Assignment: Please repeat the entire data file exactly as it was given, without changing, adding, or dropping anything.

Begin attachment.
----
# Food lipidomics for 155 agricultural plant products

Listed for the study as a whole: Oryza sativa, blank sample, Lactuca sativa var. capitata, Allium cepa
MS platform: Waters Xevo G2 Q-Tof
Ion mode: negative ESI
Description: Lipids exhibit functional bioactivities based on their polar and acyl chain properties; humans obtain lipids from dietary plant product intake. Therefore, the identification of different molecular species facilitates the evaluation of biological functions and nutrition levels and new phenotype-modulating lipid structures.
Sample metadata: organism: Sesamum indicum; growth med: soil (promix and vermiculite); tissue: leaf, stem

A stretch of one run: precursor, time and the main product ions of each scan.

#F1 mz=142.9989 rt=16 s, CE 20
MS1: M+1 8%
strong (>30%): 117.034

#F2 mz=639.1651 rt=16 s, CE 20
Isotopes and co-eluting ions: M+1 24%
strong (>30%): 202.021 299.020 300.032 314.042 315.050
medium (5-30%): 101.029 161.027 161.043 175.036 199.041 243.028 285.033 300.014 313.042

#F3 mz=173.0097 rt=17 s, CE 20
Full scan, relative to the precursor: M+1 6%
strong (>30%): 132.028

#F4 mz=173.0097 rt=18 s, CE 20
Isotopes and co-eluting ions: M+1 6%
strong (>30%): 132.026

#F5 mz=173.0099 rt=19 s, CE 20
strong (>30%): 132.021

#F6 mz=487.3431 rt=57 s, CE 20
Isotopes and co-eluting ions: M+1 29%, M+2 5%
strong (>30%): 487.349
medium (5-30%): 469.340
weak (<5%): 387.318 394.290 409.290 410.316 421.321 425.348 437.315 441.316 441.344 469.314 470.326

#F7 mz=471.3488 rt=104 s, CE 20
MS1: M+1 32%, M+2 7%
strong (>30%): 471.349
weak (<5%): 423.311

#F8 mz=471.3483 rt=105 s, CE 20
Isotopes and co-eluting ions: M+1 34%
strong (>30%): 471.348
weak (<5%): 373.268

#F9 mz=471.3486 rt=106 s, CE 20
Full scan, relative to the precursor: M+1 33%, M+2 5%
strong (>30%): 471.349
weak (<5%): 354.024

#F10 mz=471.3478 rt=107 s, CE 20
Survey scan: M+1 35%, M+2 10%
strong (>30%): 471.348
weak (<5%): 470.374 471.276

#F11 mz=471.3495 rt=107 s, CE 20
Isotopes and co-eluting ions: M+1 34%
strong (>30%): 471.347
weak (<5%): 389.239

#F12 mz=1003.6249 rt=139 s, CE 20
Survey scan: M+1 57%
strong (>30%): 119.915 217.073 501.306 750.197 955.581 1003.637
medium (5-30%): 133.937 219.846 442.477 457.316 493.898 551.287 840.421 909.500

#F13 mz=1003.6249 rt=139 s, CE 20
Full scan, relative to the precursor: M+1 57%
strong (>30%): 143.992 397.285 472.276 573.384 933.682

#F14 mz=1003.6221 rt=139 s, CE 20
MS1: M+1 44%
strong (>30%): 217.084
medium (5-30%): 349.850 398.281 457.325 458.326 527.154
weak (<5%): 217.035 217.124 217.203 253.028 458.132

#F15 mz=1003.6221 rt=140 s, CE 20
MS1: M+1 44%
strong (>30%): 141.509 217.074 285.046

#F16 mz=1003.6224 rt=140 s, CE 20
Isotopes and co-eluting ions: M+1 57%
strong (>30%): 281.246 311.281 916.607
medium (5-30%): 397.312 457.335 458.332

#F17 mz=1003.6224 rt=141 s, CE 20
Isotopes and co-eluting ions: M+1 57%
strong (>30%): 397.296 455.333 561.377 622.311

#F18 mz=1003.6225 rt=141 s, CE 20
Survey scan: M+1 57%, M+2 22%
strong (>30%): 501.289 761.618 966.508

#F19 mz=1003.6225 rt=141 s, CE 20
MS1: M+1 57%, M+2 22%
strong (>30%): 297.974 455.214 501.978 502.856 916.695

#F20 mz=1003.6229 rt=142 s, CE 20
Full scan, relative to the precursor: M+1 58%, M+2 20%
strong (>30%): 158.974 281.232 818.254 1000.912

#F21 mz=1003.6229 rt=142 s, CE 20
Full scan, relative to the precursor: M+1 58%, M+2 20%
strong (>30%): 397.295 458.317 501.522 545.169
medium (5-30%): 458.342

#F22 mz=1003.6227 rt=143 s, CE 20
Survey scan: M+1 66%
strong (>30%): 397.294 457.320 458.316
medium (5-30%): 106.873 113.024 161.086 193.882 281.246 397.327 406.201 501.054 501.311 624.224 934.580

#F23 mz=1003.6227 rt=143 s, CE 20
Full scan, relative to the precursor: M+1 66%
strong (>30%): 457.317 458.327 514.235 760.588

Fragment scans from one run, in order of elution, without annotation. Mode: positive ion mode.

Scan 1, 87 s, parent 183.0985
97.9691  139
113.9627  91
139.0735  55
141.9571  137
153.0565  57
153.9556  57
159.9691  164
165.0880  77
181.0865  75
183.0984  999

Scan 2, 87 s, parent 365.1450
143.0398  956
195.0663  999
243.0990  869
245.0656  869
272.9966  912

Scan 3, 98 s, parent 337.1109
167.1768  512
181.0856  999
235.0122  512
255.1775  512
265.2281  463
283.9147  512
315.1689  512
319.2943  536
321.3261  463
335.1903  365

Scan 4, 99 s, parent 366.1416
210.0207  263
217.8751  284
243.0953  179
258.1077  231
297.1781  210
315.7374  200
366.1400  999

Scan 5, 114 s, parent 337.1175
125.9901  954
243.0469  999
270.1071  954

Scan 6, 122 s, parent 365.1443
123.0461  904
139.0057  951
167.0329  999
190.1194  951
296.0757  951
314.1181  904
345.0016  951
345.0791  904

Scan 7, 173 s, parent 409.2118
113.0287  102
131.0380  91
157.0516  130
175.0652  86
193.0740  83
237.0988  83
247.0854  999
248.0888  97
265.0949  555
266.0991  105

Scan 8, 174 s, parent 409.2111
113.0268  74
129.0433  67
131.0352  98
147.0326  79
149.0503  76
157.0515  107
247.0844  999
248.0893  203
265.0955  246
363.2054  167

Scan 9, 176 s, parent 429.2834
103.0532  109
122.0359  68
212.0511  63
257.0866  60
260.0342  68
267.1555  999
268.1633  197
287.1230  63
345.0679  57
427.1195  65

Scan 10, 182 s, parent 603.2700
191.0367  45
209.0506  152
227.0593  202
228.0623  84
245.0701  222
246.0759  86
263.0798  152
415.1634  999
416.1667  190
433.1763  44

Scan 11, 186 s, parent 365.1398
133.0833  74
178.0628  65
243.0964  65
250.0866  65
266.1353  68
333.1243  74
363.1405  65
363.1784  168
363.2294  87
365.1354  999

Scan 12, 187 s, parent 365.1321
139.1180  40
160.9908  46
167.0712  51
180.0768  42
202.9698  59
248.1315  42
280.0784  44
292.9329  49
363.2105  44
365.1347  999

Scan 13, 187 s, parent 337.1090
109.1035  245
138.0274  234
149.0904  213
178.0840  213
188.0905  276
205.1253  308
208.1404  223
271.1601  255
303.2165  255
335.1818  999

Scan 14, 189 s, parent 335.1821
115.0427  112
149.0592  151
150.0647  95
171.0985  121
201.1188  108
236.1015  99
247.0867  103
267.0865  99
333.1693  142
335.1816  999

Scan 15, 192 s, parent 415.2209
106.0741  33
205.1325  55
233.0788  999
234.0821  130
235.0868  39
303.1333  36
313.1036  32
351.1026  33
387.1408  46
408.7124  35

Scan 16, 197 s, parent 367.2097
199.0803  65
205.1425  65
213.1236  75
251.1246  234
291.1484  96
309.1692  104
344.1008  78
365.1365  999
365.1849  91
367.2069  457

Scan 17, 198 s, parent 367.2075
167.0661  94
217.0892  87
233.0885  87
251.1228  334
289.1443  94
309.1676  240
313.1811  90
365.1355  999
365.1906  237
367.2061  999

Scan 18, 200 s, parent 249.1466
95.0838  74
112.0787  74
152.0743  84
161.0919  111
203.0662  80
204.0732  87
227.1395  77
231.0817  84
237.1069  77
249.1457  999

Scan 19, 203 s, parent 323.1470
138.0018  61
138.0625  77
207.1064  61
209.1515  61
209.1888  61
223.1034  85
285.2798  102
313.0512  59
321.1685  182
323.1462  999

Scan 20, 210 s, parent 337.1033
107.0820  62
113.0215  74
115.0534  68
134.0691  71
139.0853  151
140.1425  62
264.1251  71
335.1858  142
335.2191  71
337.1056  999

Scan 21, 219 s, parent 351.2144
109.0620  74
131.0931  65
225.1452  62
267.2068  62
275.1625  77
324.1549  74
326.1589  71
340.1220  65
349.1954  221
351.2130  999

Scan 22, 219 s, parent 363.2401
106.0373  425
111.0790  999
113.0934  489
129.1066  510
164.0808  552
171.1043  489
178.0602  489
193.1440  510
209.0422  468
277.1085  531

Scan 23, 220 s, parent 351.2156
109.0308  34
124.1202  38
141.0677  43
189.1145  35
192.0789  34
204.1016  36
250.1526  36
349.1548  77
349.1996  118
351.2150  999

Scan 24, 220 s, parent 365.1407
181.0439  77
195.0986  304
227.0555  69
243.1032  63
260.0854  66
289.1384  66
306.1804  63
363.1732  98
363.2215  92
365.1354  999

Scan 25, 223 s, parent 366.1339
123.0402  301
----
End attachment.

# Food lipidomics for 155 agricultural plant products

Listed for the study as a whole: Oryza sativa, blank sample, Lactuca sativa var. capitata, Allium cepa
MS platform: Waters Xevo G2 Q-Tof
Ion mode: negative ESI
Description: Lipids exhibit functional bioactivities based on their polar and acyl chain properties; humans obtain lipids from dietary plant product intake. Therefore, the identification of different molecular species facilitates the evaluation of biological functions and nutrition levels and new phenotype-modulating lipid structures.
Sample metadata: organism: Sesamum indicum; growth med: soil (promix and vermiculite); tissue: leaf, stem

A stretch of one run: precursor, time and the main product ions of each scan.

#F1 mz=142.9989 rt=16 s, CE 20
MS1: M+1 8%
strong (>30%): 117.034

#F2 mz=639.1651 rt=16 s, CE 20
Isotopes and co-eluting ions: M+1 24%
strong (>30%): 202.021 299.020 300.032 314.042 315.050
medium (5-30%): 101.029 161.027 161.043 175.036 199.041 243.028 285.033 300.014 313.042

#F3 mz=173.0097 rt=17 s, CE 20
Full scan, relative to the precursor: M+1 6%
strong (>30%): 132.028

#F4 mz=173.0097 rt=18 s, CE 20
Isotopes and co-eluting ions: M+1 6%
strong (>30%): 132.026

#F5 mz=173.0099 rt=19 s, CE 20
strong (>30%): 132.021

#F6 mz=487.3431 rt=57 s, CE 20
Isotopes and co-eluting ions: M+1 29%, M+2 5%
strong (>30%): 487.349
medium (5-30%): 469.340
weak (<5%): 387.318 394.290 409.290 410.316 421.321 425.348 437.315 441.316 441.344 469.314 470.326

#F7 mz=471.3488 rt=104 s, CE 20
MS1: M+1 32%, M+2 7%
strong (>30%): 471.349
weak (<5%): 423.311

#F8 mz=471.3483 rt=105 s, CE 20
Isotopes and co-eluting ions: M+1 34%
strong (>30%): 471.348
weak (<5%): 373.268

#F9 mz=471.3486 rt=106 s, CE 20
Full scan, relative to the precursor: M+1 33%, M+2 5%
strong (>30%): 471.349
weak (<5%): 354.024

#F10 mz=471.3478 rt=107 s, CE 20
Survey scan: M+1 35%, M+2 10%
strong (>30%): 471.348
weak (<5%): 470.374 471.276

#F11 mz=471.3495 rt=107 s, CE 20
Isotopes and co-eluting ions: M+1 34%
strong (>30%): 471.347
weak (<5%): 389.239

#F12 mz=1003.6249 rt=139 s, CE 20
Survey scan: M+1 57%
strong (>30%): 119.915 217.073 501.306 750.197 955.581 1003.637
medium (5-30%): 133.937 219.846 442.477 457.316 493.898 551.287 840.421 909.500

#F13 mz=1003.6249 rt=139 s, CE 20
Full scan, relative to the precursor: M+1 57%
strong (>30%): 143.992 397.285 472.276 573.384 933.682

#F14 mz=1003.6221 rt=139 s, CE 20
MS1: M+1 44%
strong (>30%): 217.084
medium (5-30%): 349.850 398.281 457.325 458.326 527.154
weak (<5%): 217.035 217.124 217.203 253.028 458.132

#F15 mz=1003.6221 rt=140 s, CE 20
MS1: M+1 44%
strong (>30%): 141.509 217.074 285.046

#F16 mz=1003.6224 rt=140 s, CE 20
Isotopes and co-eluting ions: M+1 57%
strong (>30%): 281.246 311.281 916.607
medium (5-30%): 397.312 457.335 458.332

#F17 mz=1003.6224 rt=141 s, CE 20
Isotopes and co-eluting ions: M+1 57%
strong (>30%): 397.296 455.333 561.377 622.311

#F18 mz=1003.6225 rt=141 s, CE 20
Survey scan: M+1 57%, M+2 22%
strong (>30%): 501.289 761.618 966.508

#F19 mz=1003.6225 rt=141 s, CE 20
MS1: M+1 57%, M+2 22%
strong (>30%): 297.974 455.214 501.978 502.856 916.695

#F20 mz=1003.6229 rt=142 s, CE 20
Full scan, relative to the precursor: M+1 58%, M+2 20%
strong (>30%): 158.974 281.232 818.254 1000.912

#F21 mz=1003.6229 rt=142 s, CE 20
Full scan, relative to the precursor: M+1 58%, M+2 20%
strong (>30%): 397.295 458.317 501.522 545.169
medium (5-30%): 458.342

#F22 mz=1003.6227 rt=143 s, CE 20
Survey scan: M+1 66%
strong (>30%): 397.294 457.320 458.316
medium (5-30%): 106.873 113.024 161.086 193.882 281.246 397.327 406.201 501.054 501.311 624.224 934.580

#F23 mz=1003.6227 rt=143 s, CE 20
Full scan, relative to the precursor: M+1 66%
strong (>30%): 457.317 458.327 514.235 760.588

Fragment scans from one run, in order of elution, without annotation. Mode: positive ion mode.

Scan 1, 87 s, parent 183.0985
97.9691  139
113.9627  91
139.0735  55
141.9571  137
153.0565  57
153.9556  57
159.9691  164
165.0880  77
181.0865  75
183.0984  999

Scan 2, 87 s, parent 365.1450
143.0398  956
195.0663  999
243.0990  869
245.0656  869
272.9966  912

Scan 3, 98 s, parent 337.1109
167.1768  512
181.0856  999
235.0122  512
255.1775  512
265.2281  463
283.9147  512
315.1689  512
319.2943  536
321.3261  463
335.1903  365

Scan 4, 99 s, parent 366.1416
210.0207  263
217.8751  284
243.0953  179
258.1077  231
297.1781  210
315.7374  200
366.1400  999

Scan 5, 114 s, parent 337.1175
125.9901  954
243.0469  999
270.1071  954

Scan 6, 122 s, parent 365.1443
123.0461  904
139.0057  951
167.0329  999
190.1194  951
296.0757  951
314.1181  904
345.0016  951
345.0791  904

Scan 7, 173 s, parent 409.2118
113.0287  102
131.0380  91
157.0516  130
175.0652  86
193.0740  83
237.0988  83
247.0854  999
248.0888  97
265.0949  555
266.0991  105

Scan 8, 174 s, parent 409.2111
113.0268  74
129.0433  67
131.0352  98
147.0326  79
149.0503  76
157.0515  107
247.0844  999
248.0893  203
265.0955  246
363.2054  167

Scan 9, 176 s, parent 429.2834
103.0532  109
122.0359  68
212.0511  63
257.0866  60
260.0342  68
267.1555  999
268.1633  197
287.1230  63
345.0679  57
427.1195  65

Scan 10, 182 s, parent 603.2700
191.0367  45
209.0506  152
227.0593  202
228.0623  84
245.0701  222
246.0759  86
263.0798  152
415.1634  999
416.1667  190
433.1763  44

Scan 11, 186 s, parent 365.1398
133.0833  74
178.0628  65
243.0964  65
250.0866  65
266.1353  68
333.1243  74
363.1405  65
363.1784  168
363.2294  87
365.1354  999

Scan 12, 187 s, parent 365.1321
139.1180  40
160.9908  46
167.0712  51
180.0768  42
202.9698  59
248.1315  42
280.0784  44
292.9329  49
363.2105  44
365.1347  999

Scan 13, 187 s, parent 337.1090
109.1035  245
138.0274  234
149.0904  213
178.0840  213
188.0905  276
205.1253  308
208.1404  223
271.1601  255
303.2165  255
335.1818  999

Scan 14, 189 s, parent 335.1821
115.0427  112
149.0592  151
150.0647  95
171.0985  121
201.1188  108
236.1015  99
247.0867  103
267.0865  99
333.1693  142
335.1816  999

Scan 15, 192 s, parent 415.2209
106.0741  33
205.1325  55
233.0788  999
234.0821  130
235.0868  39
303.1333  36
313.1036  32
351.1026  33
387.1408  46
408.7124  35

Scan 16, 197 s, parent 367.2097
199.0803  65
205.1425  65
213.1236  75
251.1246  234
291.1484  96
309.1692  104
344.1008  78
365.1365  999
365.1849  91
367.2069  457

Scan 17, 198 s, parent 367.2075
167.0661  94
217.0892  87
233.0885  87
251.1228  334
289.1443  94
309.1676  240
313.1811  90
365.1355  999
365.1906  237
367.2061  999

Scan 18, 200 s, parent 249.1466
95.0838  74
112.0787  74
152.0743  84
161.0919  111
203.0662  80
204.0732  87
227.1395  77
231.0817  84
237.1069  77
249.1457  999

Scan 19, 203 s, parent 323.1470
138.0018  61
138.0625  77
207.1064  61
209.1515  61
209.1888  61
223.1034  85
285.2798  102
313.0512  59
321.1685  182
323.1462  999

Scan 20, 210 s, parent 337.1033
107.0820  62
113.0215  74
115.0534  68
134.0691  71
139.0853  151
140.1425  62
264.1251  71
335.1858  142
335.2191  71
337.1056  999

Scan 21, 219 s, parent 351.2144
109.0620  74
131.0931  65
225.1452  62
267.2068  62
275.1625  77
324.1549  74
326.1589  71
340.1220  65
349.1954  221
351.2130  999

Scan 22, 219 s, parent 363.2401
106.0373  425
111.0790  999
113.0934  489
129.1066  510
164.0808  552
171.1043  489
178.0602  489
193.1440  510
209.0422  468
277.1085  531

Scan 23, 220 s, parent 351.2156
109.0308  34
124.1202  38
141.0677  43
189.1145  35
192.0789  34
204.1016  36
250.1526  36
349.1548  77
349.1996  118
351.2150  999

Scan 24, 220 s, parent 365.1407
181.0439  77
195.0986  304
227.0555  69
243.1032  63
260.0854  66
289.1384  66
306.1804  63
363.1732  98
363.2215  92
365.1354  999

Scan 25, 223 s, parent 366.1339
123.0402  301